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NY Historical Society Prepares to Re-Open after $70 Million Renovation

Wednesday, November 09, 2011

The reconfigured Robert H. and Clarice Smith New York Gallery includes multi-media installations at kiosks. The show introduces major themes of American history through stories and figures. The reconfigured Robert H. and Clarice Smith New York Gallery includes multi-media installations at kiosks. The show introduces major themes of American history through stories and figures. (Photo by Glenn Castellano. Courtesy of the New York Historical Society.)

The city's oldest museum is getting ready to re-open its doors on Friday after a three-year, $70 million renovation. The New York Historical Society Museum and Library has been closed for construction since February.

Some of the features at the newly renovated space at W. 77th St. and Central Park West are a children's gallery and library, a more spacious Great Hall, a theater and an Italian restaurant called Caffè Storico. The space also has high-tech iPad-like kiosks that provide information about the society and its exhibits. The museum's admissions area also incorporates the ceiling from Keith Haring's original Pop Shop.

"As soon as you get inside, you encounter artifacts of a lot of different kinds, including video screens and some exhibits that change, so that you begin to immediately engage in their agenda of trying to tell the story of New York," said James Russell, who is Architecture Critic for Bloomberg.

But Russell said the museum's design team — Platt Byard Dovell White Architects — was likely limited by how many changes it could make to the landmark building, which might deter attracting new visitors.

"The problem is their older building," he said, "which is, you know, kind of this wonderful granite temple. But it's not really inviting."

The New York Historical Society building was initially designed and constructed between 1903 and 1908 by York and Sawyer, a firm also responsible for the Federal Reserve Bank of New York, Bowery Savings Bank, New York Athletic Club and several of the buildings at Vassar College, according to the society. In 1939, two new wings were constructed, but the Upper West Side building hasn't been renovated since.

Russell's colleague, Patrick Cole, who covers philanthropy for Bloomberg, said the society started raising money in 2008 and raised $70 million in a couple of years.

"They were able to cover the entire cost of the renovation through these donations and they have no debt," Cole said. "And that is pretty remarkable given the economic climate that we're in right now."

Although Platt Byard Dovell White Architects did the bulk of the museum's renovations, The DiMenna Children’s History Museum and the Barbara K. Lipman Children’s History Library on the museum's lower level were designed by Lee H. Skolnick Architecture + Design Partnership.

Louise Mirrer, the society's President and CEO, said in a statement that the museum had never before opened itself up to the public with such light and transparency, "or provided the kind of immediate access to our objects and ideas that we will offer when we reopen in November. It's as if, at entry level, we are going from being a beautiful treasure house to a great showplace of the American experience."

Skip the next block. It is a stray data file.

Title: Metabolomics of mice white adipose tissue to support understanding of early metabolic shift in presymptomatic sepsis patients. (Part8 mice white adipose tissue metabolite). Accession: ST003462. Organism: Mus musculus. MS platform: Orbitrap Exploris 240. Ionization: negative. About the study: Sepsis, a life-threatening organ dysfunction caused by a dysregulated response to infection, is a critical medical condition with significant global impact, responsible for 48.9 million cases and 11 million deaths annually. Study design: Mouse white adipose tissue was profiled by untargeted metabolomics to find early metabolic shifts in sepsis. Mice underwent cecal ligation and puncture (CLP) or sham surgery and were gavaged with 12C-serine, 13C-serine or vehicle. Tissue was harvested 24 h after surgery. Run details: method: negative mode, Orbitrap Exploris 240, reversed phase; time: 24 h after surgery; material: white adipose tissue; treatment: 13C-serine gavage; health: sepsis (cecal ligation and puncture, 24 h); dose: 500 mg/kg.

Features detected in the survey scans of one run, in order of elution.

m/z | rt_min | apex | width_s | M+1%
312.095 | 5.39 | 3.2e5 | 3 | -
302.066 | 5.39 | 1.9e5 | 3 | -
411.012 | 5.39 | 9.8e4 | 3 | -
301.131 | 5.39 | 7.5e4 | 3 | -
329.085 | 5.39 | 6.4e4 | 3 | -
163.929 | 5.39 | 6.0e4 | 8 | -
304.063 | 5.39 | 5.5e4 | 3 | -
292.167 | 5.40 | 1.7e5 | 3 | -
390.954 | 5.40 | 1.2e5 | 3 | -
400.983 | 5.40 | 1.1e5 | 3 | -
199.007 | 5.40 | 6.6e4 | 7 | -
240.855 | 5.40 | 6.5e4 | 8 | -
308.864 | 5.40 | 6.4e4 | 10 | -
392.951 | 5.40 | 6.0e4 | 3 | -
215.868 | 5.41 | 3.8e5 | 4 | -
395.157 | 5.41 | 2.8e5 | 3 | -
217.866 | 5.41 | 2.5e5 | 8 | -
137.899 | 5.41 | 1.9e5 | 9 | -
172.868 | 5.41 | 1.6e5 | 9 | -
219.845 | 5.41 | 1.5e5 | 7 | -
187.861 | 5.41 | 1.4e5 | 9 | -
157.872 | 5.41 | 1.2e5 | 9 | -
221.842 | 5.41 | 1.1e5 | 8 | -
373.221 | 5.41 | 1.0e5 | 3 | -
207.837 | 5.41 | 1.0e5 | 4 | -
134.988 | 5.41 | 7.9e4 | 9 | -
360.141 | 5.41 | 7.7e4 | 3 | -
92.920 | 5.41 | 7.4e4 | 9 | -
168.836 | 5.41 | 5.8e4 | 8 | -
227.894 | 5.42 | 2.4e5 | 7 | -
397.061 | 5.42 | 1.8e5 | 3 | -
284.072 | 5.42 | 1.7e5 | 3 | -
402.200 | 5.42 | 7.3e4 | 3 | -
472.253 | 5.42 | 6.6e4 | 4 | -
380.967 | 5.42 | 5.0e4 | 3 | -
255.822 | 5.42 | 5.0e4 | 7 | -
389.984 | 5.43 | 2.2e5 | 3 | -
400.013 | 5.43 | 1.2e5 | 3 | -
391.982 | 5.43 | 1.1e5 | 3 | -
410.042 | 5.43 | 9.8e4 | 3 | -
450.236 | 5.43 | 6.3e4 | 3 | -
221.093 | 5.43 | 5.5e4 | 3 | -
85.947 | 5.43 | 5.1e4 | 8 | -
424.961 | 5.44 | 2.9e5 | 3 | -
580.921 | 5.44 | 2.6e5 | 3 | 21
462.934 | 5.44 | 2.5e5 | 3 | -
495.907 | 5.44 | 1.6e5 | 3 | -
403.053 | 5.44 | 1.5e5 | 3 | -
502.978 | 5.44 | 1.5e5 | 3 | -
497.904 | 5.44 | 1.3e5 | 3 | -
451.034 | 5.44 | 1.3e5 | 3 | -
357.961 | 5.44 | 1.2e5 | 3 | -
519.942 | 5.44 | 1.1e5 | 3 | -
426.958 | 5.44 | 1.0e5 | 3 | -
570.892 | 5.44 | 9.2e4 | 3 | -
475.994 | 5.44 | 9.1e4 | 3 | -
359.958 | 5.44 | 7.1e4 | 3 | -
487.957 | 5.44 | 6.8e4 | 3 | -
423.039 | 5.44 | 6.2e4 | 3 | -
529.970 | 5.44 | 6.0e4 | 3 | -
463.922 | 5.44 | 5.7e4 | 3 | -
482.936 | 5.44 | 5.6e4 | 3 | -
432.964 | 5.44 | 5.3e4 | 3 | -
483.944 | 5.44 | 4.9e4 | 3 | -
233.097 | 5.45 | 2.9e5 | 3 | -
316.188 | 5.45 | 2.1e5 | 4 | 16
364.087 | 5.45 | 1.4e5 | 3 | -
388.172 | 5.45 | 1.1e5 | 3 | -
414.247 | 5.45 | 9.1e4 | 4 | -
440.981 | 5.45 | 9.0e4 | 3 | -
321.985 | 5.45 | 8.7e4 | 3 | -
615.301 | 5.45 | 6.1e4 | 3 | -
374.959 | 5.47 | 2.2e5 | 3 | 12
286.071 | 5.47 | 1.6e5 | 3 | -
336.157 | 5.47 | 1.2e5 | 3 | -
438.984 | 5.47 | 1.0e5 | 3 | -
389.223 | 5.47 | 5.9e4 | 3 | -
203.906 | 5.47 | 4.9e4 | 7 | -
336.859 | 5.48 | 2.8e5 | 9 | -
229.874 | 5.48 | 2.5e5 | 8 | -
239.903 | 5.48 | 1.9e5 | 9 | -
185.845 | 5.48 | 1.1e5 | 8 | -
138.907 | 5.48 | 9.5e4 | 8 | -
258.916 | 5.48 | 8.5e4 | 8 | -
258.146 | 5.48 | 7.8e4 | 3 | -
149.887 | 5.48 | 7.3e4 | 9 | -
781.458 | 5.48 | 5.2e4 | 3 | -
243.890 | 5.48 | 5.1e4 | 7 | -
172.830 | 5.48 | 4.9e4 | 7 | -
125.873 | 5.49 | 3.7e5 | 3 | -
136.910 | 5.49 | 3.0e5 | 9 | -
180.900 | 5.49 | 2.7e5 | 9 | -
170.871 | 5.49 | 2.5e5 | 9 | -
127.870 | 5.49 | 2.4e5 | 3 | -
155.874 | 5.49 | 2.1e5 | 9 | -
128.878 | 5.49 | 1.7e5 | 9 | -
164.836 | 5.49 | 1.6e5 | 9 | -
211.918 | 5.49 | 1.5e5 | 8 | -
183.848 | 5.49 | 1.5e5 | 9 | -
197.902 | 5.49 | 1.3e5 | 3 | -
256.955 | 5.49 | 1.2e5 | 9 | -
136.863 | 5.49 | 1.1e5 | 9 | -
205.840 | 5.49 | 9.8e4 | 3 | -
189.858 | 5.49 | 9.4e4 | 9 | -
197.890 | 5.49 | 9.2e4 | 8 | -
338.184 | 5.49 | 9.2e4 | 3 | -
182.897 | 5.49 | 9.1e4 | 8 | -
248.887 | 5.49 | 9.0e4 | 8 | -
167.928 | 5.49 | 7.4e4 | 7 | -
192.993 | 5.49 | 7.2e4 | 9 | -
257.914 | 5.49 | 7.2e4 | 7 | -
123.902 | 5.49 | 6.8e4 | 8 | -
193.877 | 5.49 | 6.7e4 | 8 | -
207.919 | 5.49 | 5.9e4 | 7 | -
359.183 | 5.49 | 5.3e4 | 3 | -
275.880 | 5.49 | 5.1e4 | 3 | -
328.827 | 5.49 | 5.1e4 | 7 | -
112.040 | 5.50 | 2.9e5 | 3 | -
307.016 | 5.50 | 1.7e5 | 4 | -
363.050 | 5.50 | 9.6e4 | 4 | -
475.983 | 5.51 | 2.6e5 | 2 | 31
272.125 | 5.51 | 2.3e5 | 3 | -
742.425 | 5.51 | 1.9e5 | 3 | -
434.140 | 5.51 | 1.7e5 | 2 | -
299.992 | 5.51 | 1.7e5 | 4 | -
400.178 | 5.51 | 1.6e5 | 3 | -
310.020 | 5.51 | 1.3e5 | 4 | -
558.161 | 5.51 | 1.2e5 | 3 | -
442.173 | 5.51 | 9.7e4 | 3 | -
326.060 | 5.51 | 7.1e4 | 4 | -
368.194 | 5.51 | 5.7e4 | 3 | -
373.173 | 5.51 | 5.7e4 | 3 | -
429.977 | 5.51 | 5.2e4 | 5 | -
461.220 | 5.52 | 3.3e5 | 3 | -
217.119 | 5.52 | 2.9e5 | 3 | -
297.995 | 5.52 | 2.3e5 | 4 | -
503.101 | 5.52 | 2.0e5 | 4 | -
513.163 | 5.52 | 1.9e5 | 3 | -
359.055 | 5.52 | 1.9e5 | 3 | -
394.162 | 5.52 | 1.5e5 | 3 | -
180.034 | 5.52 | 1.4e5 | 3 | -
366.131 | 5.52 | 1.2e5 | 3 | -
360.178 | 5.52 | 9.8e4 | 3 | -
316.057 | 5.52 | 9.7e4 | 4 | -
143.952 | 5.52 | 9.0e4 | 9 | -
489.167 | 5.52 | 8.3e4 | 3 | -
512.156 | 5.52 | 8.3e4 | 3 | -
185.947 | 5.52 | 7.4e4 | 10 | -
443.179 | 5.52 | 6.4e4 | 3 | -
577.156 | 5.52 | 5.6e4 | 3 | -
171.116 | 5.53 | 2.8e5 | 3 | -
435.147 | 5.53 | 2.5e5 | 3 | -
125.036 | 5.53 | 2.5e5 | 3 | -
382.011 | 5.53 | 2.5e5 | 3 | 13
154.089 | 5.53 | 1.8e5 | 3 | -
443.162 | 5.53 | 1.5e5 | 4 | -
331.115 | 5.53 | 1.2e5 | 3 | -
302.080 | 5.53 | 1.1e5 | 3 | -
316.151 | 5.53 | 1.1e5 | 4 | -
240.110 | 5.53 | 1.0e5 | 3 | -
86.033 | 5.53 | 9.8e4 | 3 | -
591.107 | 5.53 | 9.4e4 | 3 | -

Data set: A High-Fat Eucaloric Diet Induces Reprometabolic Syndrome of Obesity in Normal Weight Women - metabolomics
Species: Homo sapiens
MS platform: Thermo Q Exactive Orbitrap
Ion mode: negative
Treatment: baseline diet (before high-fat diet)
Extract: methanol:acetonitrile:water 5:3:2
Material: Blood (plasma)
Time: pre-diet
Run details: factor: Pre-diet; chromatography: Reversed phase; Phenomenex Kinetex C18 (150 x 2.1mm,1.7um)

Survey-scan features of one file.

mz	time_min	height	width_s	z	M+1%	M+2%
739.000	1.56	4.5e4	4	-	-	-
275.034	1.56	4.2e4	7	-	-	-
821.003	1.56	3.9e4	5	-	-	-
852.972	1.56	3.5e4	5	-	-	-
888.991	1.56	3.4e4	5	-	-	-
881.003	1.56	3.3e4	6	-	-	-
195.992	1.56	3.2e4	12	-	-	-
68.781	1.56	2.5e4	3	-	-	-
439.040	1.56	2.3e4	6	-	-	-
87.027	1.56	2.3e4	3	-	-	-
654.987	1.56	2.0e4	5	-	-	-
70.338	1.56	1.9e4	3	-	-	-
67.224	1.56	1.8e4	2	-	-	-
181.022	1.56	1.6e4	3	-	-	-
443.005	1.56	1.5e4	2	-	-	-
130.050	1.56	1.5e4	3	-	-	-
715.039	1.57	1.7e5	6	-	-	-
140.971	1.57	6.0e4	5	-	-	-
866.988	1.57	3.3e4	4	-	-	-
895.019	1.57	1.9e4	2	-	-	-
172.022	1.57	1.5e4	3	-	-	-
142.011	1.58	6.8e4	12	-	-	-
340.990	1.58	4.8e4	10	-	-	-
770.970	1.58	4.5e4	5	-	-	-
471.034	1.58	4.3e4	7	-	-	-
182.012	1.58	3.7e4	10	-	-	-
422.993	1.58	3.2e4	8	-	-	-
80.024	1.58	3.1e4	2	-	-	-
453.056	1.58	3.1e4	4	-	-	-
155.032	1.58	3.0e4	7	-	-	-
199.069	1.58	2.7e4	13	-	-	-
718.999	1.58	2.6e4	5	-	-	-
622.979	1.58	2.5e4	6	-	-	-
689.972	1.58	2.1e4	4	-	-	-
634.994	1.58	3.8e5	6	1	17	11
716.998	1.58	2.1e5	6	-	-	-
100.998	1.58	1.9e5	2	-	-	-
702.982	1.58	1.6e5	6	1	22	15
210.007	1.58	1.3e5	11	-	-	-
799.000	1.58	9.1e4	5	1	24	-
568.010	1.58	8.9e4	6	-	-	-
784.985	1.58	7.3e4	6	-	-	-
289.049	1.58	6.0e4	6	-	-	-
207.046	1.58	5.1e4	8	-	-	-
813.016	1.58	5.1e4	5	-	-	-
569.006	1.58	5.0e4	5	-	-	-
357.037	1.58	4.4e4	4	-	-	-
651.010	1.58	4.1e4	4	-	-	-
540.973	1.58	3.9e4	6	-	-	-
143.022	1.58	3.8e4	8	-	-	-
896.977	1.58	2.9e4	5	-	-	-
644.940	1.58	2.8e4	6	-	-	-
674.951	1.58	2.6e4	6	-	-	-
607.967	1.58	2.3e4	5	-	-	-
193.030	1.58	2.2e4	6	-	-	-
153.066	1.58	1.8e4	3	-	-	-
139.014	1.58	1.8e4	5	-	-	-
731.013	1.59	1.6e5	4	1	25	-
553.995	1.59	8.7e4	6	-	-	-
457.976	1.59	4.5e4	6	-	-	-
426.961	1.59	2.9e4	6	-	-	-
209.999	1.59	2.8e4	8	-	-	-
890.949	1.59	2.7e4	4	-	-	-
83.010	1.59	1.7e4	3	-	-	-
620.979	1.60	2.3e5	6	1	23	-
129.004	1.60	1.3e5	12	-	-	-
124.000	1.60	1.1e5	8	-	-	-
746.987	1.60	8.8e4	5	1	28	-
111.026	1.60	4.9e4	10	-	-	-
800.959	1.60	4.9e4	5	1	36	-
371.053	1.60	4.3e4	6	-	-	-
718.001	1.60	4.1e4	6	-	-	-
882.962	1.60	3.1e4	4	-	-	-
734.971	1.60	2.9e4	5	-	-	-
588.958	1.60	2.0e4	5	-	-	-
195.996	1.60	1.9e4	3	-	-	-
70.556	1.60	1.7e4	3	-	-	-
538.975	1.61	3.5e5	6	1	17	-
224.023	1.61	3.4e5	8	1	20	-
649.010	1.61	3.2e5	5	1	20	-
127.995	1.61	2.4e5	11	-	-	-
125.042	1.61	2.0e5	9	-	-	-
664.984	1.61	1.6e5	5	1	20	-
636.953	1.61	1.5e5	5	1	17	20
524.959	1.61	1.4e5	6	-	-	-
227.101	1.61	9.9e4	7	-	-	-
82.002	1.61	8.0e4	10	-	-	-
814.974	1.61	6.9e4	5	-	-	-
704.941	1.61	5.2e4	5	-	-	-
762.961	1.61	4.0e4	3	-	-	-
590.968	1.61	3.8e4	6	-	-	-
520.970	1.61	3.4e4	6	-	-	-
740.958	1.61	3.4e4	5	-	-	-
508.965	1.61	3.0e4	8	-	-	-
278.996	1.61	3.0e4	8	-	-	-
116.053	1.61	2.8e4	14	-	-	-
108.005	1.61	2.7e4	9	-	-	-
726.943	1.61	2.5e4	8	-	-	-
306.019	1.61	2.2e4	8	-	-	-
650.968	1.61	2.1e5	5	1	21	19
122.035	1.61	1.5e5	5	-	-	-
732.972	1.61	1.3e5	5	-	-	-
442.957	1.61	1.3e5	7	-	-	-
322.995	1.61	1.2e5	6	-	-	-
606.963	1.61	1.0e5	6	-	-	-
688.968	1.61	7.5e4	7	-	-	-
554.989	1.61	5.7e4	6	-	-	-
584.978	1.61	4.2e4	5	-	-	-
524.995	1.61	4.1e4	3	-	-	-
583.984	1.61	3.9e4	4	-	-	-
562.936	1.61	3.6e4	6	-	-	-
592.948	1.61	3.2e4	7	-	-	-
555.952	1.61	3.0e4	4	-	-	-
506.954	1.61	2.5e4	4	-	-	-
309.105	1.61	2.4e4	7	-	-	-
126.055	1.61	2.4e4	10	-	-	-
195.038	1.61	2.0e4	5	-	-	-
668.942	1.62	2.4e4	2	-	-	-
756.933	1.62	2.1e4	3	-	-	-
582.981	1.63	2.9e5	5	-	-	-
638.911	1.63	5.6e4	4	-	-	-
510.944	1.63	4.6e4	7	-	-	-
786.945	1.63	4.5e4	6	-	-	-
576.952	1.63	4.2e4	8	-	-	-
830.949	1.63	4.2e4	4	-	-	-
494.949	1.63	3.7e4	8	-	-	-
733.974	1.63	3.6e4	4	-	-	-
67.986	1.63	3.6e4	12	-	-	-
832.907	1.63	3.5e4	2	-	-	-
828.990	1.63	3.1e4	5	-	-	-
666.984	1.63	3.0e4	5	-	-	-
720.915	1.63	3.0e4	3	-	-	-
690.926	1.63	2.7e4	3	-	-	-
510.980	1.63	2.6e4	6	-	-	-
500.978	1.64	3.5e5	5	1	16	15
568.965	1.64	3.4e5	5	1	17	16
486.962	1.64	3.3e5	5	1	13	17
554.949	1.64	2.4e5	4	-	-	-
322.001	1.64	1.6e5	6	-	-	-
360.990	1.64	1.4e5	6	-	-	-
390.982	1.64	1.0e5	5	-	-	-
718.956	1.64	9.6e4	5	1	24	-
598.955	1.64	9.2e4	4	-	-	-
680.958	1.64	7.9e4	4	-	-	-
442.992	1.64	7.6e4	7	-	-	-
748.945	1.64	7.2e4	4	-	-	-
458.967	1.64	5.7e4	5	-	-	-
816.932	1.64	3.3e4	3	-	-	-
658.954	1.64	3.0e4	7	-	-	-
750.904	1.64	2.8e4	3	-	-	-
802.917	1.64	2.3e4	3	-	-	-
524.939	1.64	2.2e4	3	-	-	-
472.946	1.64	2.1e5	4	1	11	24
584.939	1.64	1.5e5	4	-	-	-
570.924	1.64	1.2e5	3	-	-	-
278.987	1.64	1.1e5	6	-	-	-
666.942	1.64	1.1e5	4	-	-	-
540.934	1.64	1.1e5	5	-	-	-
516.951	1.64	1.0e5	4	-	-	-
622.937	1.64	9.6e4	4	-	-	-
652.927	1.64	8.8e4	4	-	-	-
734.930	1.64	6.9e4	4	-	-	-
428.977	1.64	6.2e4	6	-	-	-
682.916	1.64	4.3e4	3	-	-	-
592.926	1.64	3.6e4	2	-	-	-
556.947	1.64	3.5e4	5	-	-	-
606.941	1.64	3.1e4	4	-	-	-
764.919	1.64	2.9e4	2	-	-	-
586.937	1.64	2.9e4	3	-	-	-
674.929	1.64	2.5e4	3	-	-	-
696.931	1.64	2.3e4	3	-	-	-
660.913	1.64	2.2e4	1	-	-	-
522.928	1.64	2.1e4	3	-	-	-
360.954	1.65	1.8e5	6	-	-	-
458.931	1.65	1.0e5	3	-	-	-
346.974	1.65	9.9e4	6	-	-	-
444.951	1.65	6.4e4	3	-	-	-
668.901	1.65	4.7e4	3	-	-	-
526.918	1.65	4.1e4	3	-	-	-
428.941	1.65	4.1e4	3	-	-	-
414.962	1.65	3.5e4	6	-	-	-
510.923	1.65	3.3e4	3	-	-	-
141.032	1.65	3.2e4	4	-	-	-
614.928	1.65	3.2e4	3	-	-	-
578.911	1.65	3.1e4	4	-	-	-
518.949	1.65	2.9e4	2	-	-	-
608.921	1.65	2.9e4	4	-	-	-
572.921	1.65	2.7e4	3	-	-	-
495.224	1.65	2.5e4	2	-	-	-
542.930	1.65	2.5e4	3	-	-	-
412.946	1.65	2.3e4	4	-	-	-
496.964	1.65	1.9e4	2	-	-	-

Two new exhibits will be unveiled at the New York Historical Society on Friday: "Revolution! Atlantic World Reborn," which explores the connections between the American, French and Haitian revolutions, and "Making American Taste: Narrative Art for a New Democracy," which shows off the paintings and sculptures in the New York Historical Society's collection.

On Friday's re-opening, the museum admission is from 11 A.M. to 11 P.M. and is free for children under 13, veterans and active service members. From 6 P.M. to 11 P.M., museum admission is free for all visitors.

Mayor Michael Bloomberg is expected to attend a party at the Historical Society Wednesday night prior to the museum's opening.

The exterior of the newly remodelled New York Historical Society Museum and Library. A bronze statue of Frederick Douglass greets visitors.
Photo by Glenn Castellano. Courtesy of the New York Historical Society.
The exterior of the newly remodelled New York Historical Society Museum and Library. A bronze statue of Frederick Douglass greets visitors.
High-tech kiosks impart information about exhibits and the society.
Photo by Glenn Castellano. Courtesy of the New York Historical Society.
High-tech kiosks impart information about exhibits and the society.
Photo by Glenn Castellano. Courtesy of the New York Historical Society.
"Liberty/Liberté," an installation created by the New York-based artist Fred Wilson, who represented the United States at the 2003 Venice Biennale.
The reconfigured Robert H. and Clarice Smith New York Gallery includes multi-media installations at kiosks. The show introduces major themes of American history through stories and figures.
Photo by Glenn Castellano. Courtesy of the New York Historical Society.
The reconfigured Robert H. and Clarice Smith New York Gallery includes multi-media installations at kiosks. The show introduces major themes of American history through stories and figures.
A bronze statue of Abraham Lincoln. The 77th Street entrance  has improved accessibility for school groups and visitors with disabilities, and illumination to highlight the features at night.
Photo by Glenn Castellano. Courtesy of the New York Historical Society.
A bronze statue of Abraham Lincoln. The 77th Street entrance has improved accessibility for school groups and visitors with disabilities, and illumination to highlight the features at night.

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